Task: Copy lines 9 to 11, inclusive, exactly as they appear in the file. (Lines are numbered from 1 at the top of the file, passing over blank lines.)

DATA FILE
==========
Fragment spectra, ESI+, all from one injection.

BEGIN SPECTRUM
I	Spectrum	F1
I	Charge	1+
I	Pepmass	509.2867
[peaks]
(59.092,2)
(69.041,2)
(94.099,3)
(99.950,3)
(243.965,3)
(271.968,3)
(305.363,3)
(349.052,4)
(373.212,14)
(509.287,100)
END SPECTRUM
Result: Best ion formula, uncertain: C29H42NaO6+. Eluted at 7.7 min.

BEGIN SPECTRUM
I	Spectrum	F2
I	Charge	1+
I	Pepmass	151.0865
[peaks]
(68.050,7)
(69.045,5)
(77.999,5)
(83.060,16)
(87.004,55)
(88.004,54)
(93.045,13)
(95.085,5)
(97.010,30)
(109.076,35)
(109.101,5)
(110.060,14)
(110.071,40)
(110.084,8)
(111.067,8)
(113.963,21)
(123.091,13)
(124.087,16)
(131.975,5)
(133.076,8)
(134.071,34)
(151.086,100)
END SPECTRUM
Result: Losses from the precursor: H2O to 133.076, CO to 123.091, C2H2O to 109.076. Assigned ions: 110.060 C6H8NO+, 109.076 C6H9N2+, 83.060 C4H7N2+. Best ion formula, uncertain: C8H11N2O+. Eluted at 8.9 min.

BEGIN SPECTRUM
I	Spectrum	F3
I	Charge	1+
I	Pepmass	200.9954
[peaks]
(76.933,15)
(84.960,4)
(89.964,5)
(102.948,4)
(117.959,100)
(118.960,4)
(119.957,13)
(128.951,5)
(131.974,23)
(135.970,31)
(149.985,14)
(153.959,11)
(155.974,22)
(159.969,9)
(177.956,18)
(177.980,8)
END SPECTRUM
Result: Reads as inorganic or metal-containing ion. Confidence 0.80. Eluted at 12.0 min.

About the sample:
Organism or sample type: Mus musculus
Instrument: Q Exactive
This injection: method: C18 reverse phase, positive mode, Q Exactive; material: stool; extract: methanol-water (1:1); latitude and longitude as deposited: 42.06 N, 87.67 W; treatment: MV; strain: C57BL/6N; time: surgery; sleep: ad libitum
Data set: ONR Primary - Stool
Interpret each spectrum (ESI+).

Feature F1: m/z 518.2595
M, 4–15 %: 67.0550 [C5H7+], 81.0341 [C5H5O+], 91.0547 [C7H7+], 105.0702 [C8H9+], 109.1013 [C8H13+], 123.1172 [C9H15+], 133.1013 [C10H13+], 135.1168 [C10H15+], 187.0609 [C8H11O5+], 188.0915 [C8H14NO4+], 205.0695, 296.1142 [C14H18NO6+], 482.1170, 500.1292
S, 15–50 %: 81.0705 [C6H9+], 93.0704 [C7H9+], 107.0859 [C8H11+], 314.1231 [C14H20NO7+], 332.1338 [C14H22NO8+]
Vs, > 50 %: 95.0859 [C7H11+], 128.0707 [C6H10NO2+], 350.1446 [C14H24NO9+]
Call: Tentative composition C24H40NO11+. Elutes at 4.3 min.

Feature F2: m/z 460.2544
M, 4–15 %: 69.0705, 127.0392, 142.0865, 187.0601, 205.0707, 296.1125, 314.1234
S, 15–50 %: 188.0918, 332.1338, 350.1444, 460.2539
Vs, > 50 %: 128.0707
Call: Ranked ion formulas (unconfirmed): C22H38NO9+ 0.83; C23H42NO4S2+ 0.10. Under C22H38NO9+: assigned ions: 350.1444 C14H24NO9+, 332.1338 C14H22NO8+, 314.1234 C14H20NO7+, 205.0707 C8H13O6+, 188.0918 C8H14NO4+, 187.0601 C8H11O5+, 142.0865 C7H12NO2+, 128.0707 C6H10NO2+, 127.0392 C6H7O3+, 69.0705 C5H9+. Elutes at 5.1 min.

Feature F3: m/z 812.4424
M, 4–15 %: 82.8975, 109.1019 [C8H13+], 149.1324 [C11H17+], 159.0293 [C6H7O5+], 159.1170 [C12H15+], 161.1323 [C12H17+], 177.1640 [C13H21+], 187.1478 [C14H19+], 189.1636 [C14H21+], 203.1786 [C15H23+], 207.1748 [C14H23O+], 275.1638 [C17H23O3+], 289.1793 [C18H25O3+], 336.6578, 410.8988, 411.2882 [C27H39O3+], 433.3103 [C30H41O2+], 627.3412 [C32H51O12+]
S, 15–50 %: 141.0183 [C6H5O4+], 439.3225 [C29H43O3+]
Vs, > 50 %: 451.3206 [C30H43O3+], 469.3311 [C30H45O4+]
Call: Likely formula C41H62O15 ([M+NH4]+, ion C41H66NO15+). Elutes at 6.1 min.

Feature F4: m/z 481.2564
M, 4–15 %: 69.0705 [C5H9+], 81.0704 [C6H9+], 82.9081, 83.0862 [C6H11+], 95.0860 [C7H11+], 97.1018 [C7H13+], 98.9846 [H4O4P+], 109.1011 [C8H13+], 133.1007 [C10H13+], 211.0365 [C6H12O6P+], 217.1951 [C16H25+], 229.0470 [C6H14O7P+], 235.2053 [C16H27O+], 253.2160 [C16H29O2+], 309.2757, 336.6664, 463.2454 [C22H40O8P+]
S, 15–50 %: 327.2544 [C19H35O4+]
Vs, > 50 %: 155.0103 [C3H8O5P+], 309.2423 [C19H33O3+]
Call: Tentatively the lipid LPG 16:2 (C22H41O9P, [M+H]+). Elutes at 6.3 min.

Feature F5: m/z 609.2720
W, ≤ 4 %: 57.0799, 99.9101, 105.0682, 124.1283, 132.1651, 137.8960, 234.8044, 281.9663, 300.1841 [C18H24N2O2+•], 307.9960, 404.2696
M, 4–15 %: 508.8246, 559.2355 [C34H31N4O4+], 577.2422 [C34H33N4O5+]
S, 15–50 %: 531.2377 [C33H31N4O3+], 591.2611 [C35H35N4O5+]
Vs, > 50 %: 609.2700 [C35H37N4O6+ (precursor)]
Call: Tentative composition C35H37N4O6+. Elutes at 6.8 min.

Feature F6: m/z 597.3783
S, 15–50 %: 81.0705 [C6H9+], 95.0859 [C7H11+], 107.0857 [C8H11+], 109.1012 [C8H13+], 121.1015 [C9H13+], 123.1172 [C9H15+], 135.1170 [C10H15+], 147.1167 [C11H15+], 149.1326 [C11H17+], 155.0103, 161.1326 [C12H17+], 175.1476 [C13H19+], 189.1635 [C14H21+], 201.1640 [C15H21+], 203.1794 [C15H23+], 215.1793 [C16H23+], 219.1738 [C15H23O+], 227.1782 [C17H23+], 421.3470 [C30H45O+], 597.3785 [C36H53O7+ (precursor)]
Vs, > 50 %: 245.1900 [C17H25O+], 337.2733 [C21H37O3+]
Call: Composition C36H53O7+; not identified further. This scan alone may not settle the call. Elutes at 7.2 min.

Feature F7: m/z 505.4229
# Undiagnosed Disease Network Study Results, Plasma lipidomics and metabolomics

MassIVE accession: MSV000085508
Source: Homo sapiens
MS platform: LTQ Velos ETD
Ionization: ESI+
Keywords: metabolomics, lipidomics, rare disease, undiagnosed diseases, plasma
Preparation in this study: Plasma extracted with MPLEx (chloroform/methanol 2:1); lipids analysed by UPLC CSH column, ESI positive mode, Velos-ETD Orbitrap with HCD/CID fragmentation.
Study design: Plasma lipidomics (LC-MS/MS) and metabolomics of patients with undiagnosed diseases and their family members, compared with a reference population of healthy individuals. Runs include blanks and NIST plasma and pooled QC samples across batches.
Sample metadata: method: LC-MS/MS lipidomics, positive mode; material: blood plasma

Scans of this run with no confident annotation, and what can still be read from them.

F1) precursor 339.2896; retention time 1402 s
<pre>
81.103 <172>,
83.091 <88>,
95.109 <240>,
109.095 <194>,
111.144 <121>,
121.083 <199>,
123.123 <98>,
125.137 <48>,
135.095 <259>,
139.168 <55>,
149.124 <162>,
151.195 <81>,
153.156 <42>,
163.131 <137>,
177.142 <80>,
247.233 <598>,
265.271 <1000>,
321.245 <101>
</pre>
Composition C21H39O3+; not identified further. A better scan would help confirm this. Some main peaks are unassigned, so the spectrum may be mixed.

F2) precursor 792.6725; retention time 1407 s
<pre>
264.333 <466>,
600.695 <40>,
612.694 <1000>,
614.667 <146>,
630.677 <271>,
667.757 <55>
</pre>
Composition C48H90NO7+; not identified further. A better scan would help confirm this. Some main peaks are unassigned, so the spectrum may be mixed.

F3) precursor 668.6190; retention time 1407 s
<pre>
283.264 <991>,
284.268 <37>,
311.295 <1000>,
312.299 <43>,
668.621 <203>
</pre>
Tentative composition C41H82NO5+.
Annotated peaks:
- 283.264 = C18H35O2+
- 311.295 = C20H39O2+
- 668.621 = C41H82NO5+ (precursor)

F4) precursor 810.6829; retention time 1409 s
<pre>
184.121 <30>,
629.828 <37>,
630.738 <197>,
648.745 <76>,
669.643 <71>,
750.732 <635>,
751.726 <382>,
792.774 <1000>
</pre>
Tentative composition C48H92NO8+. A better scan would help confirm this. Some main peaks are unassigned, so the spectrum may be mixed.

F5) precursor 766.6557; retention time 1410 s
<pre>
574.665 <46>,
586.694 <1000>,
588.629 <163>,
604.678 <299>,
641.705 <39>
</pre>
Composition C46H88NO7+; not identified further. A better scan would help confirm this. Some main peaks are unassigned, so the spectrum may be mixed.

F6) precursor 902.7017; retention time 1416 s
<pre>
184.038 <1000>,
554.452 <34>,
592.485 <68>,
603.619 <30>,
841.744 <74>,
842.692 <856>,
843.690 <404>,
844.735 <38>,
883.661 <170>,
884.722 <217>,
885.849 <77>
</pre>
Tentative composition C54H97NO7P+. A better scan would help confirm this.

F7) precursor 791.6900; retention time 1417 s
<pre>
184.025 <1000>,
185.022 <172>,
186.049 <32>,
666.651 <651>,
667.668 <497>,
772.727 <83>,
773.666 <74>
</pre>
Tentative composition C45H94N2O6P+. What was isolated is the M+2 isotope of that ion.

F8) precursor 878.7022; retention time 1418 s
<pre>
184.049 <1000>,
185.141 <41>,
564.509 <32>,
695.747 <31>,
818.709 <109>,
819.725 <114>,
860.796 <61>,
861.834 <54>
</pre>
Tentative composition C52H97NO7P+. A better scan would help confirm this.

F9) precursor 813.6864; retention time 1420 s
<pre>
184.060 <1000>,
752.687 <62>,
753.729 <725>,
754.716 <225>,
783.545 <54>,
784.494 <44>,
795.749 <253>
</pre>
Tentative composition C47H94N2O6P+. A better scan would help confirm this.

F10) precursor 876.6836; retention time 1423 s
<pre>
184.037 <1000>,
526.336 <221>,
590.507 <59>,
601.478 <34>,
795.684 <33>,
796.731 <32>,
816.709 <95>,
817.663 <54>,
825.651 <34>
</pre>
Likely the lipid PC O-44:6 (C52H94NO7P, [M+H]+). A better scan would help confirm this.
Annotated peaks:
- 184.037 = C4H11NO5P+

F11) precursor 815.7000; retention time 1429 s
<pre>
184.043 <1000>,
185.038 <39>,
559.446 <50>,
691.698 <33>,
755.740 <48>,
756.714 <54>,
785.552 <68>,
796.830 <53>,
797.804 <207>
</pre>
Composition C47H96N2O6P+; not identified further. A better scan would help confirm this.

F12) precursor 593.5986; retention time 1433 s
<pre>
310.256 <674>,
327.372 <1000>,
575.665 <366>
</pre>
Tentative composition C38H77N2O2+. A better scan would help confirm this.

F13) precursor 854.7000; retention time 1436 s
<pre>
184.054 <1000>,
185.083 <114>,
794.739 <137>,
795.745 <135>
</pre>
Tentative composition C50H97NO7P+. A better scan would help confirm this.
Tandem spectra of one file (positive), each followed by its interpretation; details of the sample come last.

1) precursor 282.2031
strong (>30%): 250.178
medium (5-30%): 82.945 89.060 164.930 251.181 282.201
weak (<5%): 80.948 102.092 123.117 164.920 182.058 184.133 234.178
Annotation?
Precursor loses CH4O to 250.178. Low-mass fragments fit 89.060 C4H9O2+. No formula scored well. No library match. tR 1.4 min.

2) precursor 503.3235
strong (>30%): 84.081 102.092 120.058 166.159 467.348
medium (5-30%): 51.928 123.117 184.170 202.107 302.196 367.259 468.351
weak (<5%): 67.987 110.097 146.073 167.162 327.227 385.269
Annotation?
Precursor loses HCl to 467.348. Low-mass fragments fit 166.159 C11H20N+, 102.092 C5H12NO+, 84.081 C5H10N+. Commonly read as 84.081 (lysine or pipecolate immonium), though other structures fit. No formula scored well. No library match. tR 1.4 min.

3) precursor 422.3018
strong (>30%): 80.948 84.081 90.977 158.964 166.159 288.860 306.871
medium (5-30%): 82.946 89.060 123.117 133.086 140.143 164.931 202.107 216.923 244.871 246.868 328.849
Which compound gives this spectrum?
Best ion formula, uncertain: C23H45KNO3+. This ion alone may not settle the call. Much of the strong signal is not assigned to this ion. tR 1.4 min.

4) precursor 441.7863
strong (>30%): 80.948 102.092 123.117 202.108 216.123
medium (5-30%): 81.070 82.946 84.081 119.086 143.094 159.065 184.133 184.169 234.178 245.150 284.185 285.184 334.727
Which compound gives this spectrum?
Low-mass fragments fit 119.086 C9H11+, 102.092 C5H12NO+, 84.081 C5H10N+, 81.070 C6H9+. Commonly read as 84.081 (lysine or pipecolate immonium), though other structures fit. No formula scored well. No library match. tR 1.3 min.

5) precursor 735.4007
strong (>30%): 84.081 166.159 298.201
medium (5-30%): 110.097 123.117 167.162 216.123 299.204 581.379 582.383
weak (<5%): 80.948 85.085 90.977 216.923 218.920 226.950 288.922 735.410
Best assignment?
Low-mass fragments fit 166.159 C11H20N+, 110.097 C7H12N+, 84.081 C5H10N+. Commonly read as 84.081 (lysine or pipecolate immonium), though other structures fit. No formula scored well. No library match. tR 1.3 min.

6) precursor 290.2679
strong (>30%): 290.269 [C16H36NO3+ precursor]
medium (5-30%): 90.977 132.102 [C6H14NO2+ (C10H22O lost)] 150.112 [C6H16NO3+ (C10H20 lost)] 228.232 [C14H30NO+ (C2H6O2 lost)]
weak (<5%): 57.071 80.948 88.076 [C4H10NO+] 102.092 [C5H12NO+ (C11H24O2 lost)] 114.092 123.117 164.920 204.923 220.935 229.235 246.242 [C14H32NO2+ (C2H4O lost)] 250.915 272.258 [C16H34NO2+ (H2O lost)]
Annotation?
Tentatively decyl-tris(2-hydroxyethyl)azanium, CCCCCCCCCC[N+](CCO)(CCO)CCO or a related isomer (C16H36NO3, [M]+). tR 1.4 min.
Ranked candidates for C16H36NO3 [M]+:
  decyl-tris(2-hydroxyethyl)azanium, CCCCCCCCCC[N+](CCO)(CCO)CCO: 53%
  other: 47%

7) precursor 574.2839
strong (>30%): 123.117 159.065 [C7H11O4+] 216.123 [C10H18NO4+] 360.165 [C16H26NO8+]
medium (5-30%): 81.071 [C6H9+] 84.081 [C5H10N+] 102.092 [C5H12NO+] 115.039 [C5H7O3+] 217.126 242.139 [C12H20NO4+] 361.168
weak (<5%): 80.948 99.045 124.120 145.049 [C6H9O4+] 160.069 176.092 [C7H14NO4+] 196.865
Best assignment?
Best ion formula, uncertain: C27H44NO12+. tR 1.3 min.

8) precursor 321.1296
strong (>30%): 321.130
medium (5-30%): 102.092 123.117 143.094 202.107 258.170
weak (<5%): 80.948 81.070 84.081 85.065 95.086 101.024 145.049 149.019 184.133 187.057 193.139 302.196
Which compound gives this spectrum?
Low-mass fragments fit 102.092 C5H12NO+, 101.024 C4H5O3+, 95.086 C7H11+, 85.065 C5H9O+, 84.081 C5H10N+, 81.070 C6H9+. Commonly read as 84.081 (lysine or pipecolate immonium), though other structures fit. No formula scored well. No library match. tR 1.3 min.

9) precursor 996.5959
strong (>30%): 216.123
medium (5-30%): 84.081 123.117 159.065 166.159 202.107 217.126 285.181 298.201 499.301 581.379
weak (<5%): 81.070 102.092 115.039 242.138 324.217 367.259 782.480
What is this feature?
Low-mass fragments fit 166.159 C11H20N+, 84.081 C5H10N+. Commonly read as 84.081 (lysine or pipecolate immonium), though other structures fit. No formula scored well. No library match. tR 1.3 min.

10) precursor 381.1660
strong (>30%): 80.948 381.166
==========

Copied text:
(94.099,3)
(99.950,3)
(243.965,3)